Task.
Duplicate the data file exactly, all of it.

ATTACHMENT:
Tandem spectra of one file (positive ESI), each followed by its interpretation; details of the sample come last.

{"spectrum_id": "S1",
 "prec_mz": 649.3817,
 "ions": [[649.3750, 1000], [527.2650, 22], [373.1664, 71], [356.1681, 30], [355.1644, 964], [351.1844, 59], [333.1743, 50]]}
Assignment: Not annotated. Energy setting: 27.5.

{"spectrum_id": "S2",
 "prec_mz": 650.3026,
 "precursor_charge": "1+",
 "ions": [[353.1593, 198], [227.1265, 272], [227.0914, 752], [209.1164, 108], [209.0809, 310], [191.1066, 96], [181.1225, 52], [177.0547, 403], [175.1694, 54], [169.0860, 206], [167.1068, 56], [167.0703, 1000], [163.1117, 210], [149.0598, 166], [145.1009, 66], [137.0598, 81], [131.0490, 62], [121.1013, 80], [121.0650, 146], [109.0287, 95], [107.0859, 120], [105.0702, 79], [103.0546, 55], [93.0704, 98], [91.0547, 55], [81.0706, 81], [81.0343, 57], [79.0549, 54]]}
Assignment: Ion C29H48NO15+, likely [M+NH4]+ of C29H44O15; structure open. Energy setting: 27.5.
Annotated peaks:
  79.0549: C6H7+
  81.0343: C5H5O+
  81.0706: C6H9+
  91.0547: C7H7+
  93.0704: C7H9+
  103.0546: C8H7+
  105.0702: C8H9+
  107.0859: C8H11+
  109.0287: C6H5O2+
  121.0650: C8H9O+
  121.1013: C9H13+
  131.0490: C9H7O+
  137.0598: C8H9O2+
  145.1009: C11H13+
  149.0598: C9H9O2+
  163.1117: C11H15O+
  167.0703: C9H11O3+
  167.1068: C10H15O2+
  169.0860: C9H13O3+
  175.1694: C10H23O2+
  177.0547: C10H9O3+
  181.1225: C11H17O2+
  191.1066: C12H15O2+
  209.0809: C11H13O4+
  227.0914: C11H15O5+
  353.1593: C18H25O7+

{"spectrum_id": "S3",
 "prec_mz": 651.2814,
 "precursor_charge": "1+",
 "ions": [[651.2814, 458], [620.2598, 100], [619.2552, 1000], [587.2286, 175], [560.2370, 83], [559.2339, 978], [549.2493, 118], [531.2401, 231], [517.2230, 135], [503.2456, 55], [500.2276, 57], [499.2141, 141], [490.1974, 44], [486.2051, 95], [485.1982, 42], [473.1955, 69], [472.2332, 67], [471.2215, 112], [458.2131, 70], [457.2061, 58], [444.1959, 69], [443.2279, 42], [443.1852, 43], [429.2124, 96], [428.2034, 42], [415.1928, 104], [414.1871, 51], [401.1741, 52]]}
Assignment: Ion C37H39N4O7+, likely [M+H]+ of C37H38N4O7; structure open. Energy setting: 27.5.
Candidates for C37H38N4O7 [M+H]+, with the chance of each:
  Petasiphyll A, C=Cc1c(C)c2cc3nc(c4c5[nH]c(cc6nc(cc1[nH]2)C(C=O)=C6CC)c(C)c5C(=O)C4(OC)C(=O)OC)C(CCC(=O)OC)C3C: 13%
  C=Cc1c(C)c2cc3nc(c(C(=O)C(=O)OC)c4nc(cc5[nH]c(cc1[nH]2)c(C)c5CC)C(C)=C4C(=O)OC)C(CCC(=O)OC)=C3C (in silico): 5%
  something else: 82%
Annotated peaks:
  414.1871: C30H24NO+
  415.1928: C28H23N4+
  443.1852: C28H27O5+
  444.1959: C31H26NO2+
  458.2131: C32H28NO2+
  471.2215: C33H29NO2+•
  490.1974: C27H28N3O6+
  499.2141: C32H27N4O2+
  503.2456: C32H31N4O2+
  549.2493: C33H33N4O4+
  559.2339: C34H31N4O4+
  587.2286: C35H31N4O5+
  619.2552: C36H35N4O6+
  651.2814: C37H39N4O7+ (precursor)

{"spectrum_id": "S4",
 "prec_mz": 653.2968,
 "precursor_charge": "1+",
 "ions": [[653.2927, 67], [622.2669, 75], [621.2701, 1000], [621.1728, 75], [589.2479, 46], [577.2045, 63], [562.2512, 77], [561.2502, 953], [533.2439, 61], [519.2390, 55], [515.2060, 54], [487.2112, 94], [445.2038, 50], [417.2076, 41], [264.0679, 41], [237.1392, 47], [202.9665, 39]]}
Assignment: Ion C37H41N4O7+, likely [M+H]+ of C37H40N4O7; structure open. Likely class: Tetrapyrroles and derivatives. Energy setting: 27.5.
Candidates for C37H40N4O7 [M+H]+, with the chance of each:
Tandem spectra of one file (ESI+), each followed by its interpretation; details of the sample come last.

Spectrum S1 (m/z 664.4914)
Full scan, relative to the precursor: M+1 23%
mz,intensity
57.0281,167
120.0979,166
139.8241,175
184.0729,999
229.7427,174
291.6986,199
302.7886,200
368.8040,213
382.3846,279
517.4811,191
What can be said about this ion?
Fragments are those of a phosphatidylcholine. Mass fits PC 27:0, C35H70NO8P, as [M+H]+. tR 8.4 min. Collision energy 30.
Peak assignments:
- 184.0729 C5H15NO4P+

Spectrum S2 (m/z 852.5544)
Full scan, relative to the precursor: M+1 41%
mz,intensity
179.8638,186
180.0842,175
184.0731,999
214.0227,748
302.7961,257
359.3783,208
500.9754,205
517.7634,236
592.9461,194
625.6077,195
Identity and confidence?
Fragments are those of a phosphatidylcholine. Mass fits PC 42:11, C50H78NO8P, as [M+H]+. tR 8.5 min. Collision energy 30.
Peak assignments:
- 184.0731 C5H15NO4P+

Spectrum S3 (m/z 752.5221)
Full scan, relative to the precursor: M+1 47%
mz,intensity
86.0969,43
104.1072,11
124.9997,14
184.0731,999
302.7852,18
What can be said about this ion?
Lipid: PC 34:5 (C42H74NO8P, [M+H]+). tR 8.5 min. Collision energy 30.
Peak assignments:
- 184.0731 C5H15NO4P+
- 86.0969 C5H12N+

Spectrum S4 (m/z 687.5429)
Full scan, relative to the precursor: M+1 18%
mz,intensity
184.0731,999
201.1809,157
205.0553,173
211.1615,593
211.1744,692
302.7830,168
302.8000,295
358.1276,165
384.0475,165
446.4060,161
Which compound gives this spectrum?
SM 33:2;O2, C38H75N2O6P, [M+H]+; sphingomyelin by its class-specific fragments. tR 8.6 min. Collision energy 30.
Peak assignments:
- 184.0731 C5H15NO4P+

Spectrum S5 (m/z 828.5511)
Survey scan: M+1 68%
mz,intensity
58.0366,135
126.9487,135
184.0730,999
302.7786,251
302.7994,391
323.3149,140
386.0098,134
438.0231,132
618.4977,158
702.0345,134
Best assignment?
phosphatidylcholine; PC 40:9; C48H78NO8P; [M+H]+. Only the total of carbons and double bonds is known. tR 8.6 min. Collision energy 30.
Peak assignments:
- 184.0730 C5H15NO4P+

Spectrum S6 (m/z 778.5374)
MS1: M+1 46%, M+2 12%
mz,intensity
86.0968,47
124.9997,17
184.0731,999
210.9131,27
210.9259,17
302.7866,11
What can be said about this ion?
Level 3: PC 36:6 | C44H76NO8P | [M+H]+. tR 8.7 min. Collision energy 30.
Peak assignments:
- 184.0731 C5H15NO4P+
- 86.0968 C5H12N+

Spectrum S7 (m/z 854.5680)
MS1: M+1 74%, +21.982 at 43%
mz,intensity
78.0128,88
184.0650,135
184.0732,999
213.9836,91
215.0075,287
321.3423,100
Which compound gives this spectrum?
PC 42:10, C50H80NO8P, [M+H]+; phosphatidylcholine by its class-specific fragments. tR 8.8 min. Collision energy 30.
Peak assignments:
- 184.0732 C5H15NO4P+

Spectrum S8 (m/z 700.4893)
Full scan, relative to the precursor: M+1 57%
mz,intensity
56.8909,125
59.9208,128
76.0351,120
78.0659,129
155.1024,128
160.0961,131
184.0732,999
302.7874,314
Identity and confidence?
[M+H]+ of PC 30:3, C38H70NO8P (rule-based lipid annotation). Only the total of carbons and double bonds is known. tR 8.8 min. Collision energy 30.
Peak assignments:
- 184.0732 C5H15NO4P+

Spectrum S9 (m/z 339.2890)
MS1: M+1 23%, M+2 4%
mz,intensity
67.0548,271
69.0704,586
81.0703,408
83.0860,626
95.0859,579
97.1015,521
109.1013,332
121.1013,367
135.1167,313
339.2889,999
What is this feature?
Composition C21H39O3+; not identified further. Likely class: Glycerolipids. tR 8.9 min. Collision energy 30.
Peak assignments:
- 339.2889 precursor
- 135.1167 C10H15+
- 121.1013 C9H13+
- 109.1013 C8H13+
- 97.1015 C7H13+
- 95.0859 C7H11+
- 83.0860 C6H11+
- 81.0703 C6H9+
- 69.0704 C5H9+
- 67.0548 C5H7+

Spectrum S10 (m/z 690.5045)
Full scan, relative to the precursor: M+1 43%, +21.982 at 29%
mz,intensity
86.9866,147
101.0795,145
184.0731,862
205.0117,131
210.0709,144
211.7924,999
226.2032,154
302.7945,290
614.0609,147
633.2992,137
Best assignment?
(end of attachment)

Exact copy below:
Tandem spectra of one file (positive ESI), each followed by its interpretation; details of the sample come last.

{"spectrum_id": "S1",
 "prec_mz": 649.3817,
 "ions": [[649.3750, 1000], [527.2650, 22], [373.1664, 71], [356.1681, 30], [355.1644, 964], [351.1844, 59], [333.1743, 50]]}
Assignment: Not annotated. Energy setting: 27.5.

{"spectrum_id": "S2",
 "prec_mz": 650.3026,
 "precursor_charge": "1+",
 "ions": [[353.1593, 198], [227.1265, 272], [227.0914, 752], [209.1164, 108], [209.0809, 310], [191.1066, 96], [181.1225, 52], [177.0547, 403], [175.1694, 54], [169.0860, 206], [167.1068, 56], [167.0703, 1000], [163.1117, 210], [149.0598, 166], [145.1009, 66], [137.0598, 81], [131.0490, 62], [121.1013, 80], [121.0650, 146], [109.0287, 95], [107.0859, 120], [105.0702, 79], [103.0546, 55], [93.0704, 98], [91.0547, 55], [81.0706, 81], [81.0343, 57], [79.0549, 54]]}
Assignment: Ion C29H48NO15+, likely [M+NH4]+ of C29H44O15; structure open. Energy setting: 27.5.
Annotated peaks:
  79.0549: C6H7+
  81.0343: C5H5O+
  81.0706: C6H9+
  91.0547: C7H7+
  93.0704: C7H9+
  103.0546: C8H7+
  105.0702: C8H9+
  107.0859: C8H11+
  109.0287: C6H5O2+
  121.0650: C8H9O+
  121.1013: C9H13+
  131.0490: C9H7O+
  137.0598: C8H9O2+
  145.1009: C11H13+
  149.0598: C9H9O2+
  163.1117: C11H15O+
  167.0703: C9H11O3+
  167.1068: C10H15O2+
  169.0860: C9H13O3+
  175.1694: C10H23O2+
  177.0547: C10H9O3+
  181.1225: C11H17O2+
  191.1066: C12H15O2+
  209.0809: C11H13O4+
  227.0914: C11H15O5+
  353.1593: C18H25O7+

{"spectrum_id": "S3",
 "prec_mz": 651.2814,
 "precursor_charge": "1+",
 "ions": [[651.2814, 458], [620.2598, 100], [619.2552, 1000], [587.2286, 175], [560.2370, 83], [559.2339, 978], [549.2493, 118], [531.2401, 231], [517.2230, 135], [503.2456, 55], [500.2276, 57], [499.2141, 141], [490.1974, 44], [486.2051, 95], [485.1982, 42], [473.1955, 69], [472.2332, 67], [471.2215, 112], [458.2131, 70], [457.2061, 58], [444.1959, 69], [443.2279, 42], [443.1852, 43], [429.2124, 96], [428.2034, 42], [415.1928, 104], [414.1871, 51], [401.1741, 52]]}
Assignment: Ion C37H39N4O7+, likely [M+H]+ of C37H38N4O7; structure open. Energy setting: 27.5.
Candidates for C37H38N4O7 [M+H]+, with the chance of each:
  Petasiphyll A, C=Cc1c(C)c2cc3nc(c4c5[nH]c(cc6nc(cc1[nH]2)C(C=O)=C6CC)c(C)c5C(=O)C4(OC)C(=O)OC)C(CCC(=O)OC)C3C: 13%
  C=Cc1c(C)c2cc3nc(c(C(=O)C(=O)OC)c4nc(cc5[nH]c(cc1[nH]2)c(C)c5CC)C(C)=C4C(=O)OC)C(CCC(=O)OC)=C3C (in silico): 5%
  something else: 82%
Annotated peaks:
  414.1871: C30H24NO+
  415.1928: C28H23N4+
  443.1852: C28H27O5+
  444.1959: C31H26NO2+
  458.2131: C32H28NO2+
  471.2215: C33H29NO2+•
  490.1974: C27H28N3O6+
  499.2141: C32H27N4O2+
  503.2456: C32H31N4O2+
  549.2493: C33H33N4O4+
  559.2339: C34H31N4O4+
  587.2286: C35H31N4O5+
  619.2552: C36H35N4O6+
  651.2814: C37H39N4O7+ (precursor)

{"spectrum_id": "S4",
 "prec_mz": 653.2968,
 "precursor_charge": "1+",
 "ions": [[653.2927, 67], [622.2669, 75], [621.2701, 1000], [621.1728, 75], [589.2479, 46], [577.2045, 63], [562.2512, 77], [561.2502, 953], [533.2439, 61], [519.2390, 55], [515.2060, 54], [487.2112, 94], [445.2038, 50], [417.2076, 41], [264.0679, 41], [237.1392, 47], [202.9665, 39]]}
Assignment: Ion C37H41N4O7+, likely [M+H]+ of C37H40N4O7; structure open. Likely class: Tetrapyrroles and derivatives. Energy setting: 27.5.
Candidates for C37H40N4O7 [M+H]+, with the chance of each:
Tandem spectra of one file (ESI+), each followed by its interpretation; details of the sample come last.

Spectrum S1 (m/z 664.4914)
Full scan, relative to the precursor: M+1 23%
mz,intensity
57.0281,167
120.0979,166
139.8241,175
184.0729,999
229.7427,174
291.6986,199
302.7886,200
368.8040,213
382.3846,279
517.4811,191
What can be said about this ion?
Fragments are those of a phosphatidylcholine. Mass fits PC 27:0, C35H70NO8P, as [M+H]+. tR 8.4 min. Collision energy 30.
Peak assignments:
- 184.0729 C5H15NO4P+

Spectrum S2 (m/z 852.5544)
Full scan, relative to the precursor: M+1 41%
mz,intensity
179.8638,186
180.0842,175
184.0731,999
214.0227,748
302.7961,257
359.3783,208
500.9754,205
517.7634,236
592.9461,194
625.6077,195
Identity and confidence?
Fragments are those of a phosphatidylcholine. Mass fits PC 42:11, C50H78NO8P, as [M+H]+. tR 8.5 min. Collision energy 30.
Peak assignments:
- 184.0731 C5H15NO4P+

Spectrum S3 (m/z 752.5221)
Full scan, relative to the precursor: M+1 47%
mz,intensity
86.0969,43
104.1072,11
124.9997,14
184.0731,999
302.7852,18
What can be said about this ion?
Lipid: PC 34:5 (C42H74NO8P, [M+H]+). tR 8.5 min. Collision energy 30.
Peak assignments:
- 184.0731 C5H15NO4P+
- 86.0969 C5H12N+

Spectrum S4 (m/z 687.5429)
Full scan, relative to the precursor: M+1 18%
mz,intensity
184.0731,999
201.1809,157
205.0553,173
211.1615,593
211.1744,692
302.7830,168
302.8000,295
358.1276,165
384.0475,165
446.4060,161
Which compound gives this spectrum?
SM 33:2;O2, C38H75N2O6P, [M+H]+; sphingomyelin by its class-specific fragments. tR 8.6 min. Collision energy 30.
Peak assignments:
- 184.0731 C5H15NO4P+

Spectrum S5 (m/z 828.5511)
Survey scan: M+1 68%
mz,intensity
58.0366,135
126.9487,135
184.0730,999
302.7786,251
302.7994,391
323.3149,140
386.0098,134
438.0231,132
618.4977,158
702.0345,134
Best assignment?
phosphatidylcholine; PC 40:9; C48H78NO8P; [M+H]+. Only the total of carbons and double bonds is known. tR 8.6 min. Collision energy 30.
Peak assignments:
- 184.0730 C5H15NO4P+

Spectrum S6 (m/z 778.5374)
MS1: M+1 46%, M+2 12%
mz,intensity
86.0968,47
124.9997,17
184.0731,999
210.9131,27
210.9259,17
302.7866,11
What can be said about this ion?
Level 3: PC 36:6 | C44H76NO8P | [M+H]+. tR 8.7 min. Collision energy 30.
Peak assignments:
- 184.0731 C5H15NO4P+
- 86.0968 C5H12N+

Spectrum S7 (m/z 854.5680)
MS1: M+1 74%, +21.982 at 43%
mz,intensity
78.0128,88
184.0650,135
184.0732,999
213.9836,91
215.0075,287
321.3423,100
Which compound gives this spectrum?
PC 42:10, C50H80NO8P, [M+H]+; phosphatidylcholine by its class-specific fragments. tR 8.8 min. Collision energy 30.
Peak assignments:
- 184.0732 C5H15NO4P+

Spectrum S8 (m/z 700.4893)
Full scan, relative to the precursor: M+1 57%
mz,intensity
56.8909,125
59.9208,128
76.0351,120
78.0659,129
155.1024,128
160.0961,131
184.0732,999
302.7874,314
Identity and confidence?
[M+H]+ of PC 30:3, C38H70NO8P (rule-based lipid annotation). Only the total of carbons and double bonds is known. tR 8.8 min. Collision energy 30.
Peak assignments:
- 184.0732 C5H15NO4P+

Spectrum S9 (m/z 339.2890)
MS1: M+1 23%, M+2 4%
mz,intensity
67.0548,271
69.0704,586
81.0703,408
83.0860,626
95.0859,579
97.1015,521
109.1013,332
121.1013,367
135.1167,313
339.2889,999
What is this feature?
Composition C21H39O3+; not identified further. Likely class: Glycerolipids. tR 8.9 min. Collision energy 30.
Peak assignments:
- 339.2889 precursor
- 135.1167 C10H15+
- 121.1013 C9H13+
- 109.1013 C8H13+
- 97.1015 C7H13+
- 95.0859 C7H11+
- 83.0860 C6H11+
- 81.0703 C6H9+
- 69.0704 C5H9+
- 67.0548 C5H7+

Spectrum S10 (m/z 690.5045)
Full scan, relative to the precursor: M+1 43%, +21.982 at 29%
mz,intensity
86.9866,147
101.0795,145
184.0731,862
205.0117,131
210.0709,144
211.7924,999
226.2032,154
302.7945,290
614.0609,147
633.2992,137
Best assignment?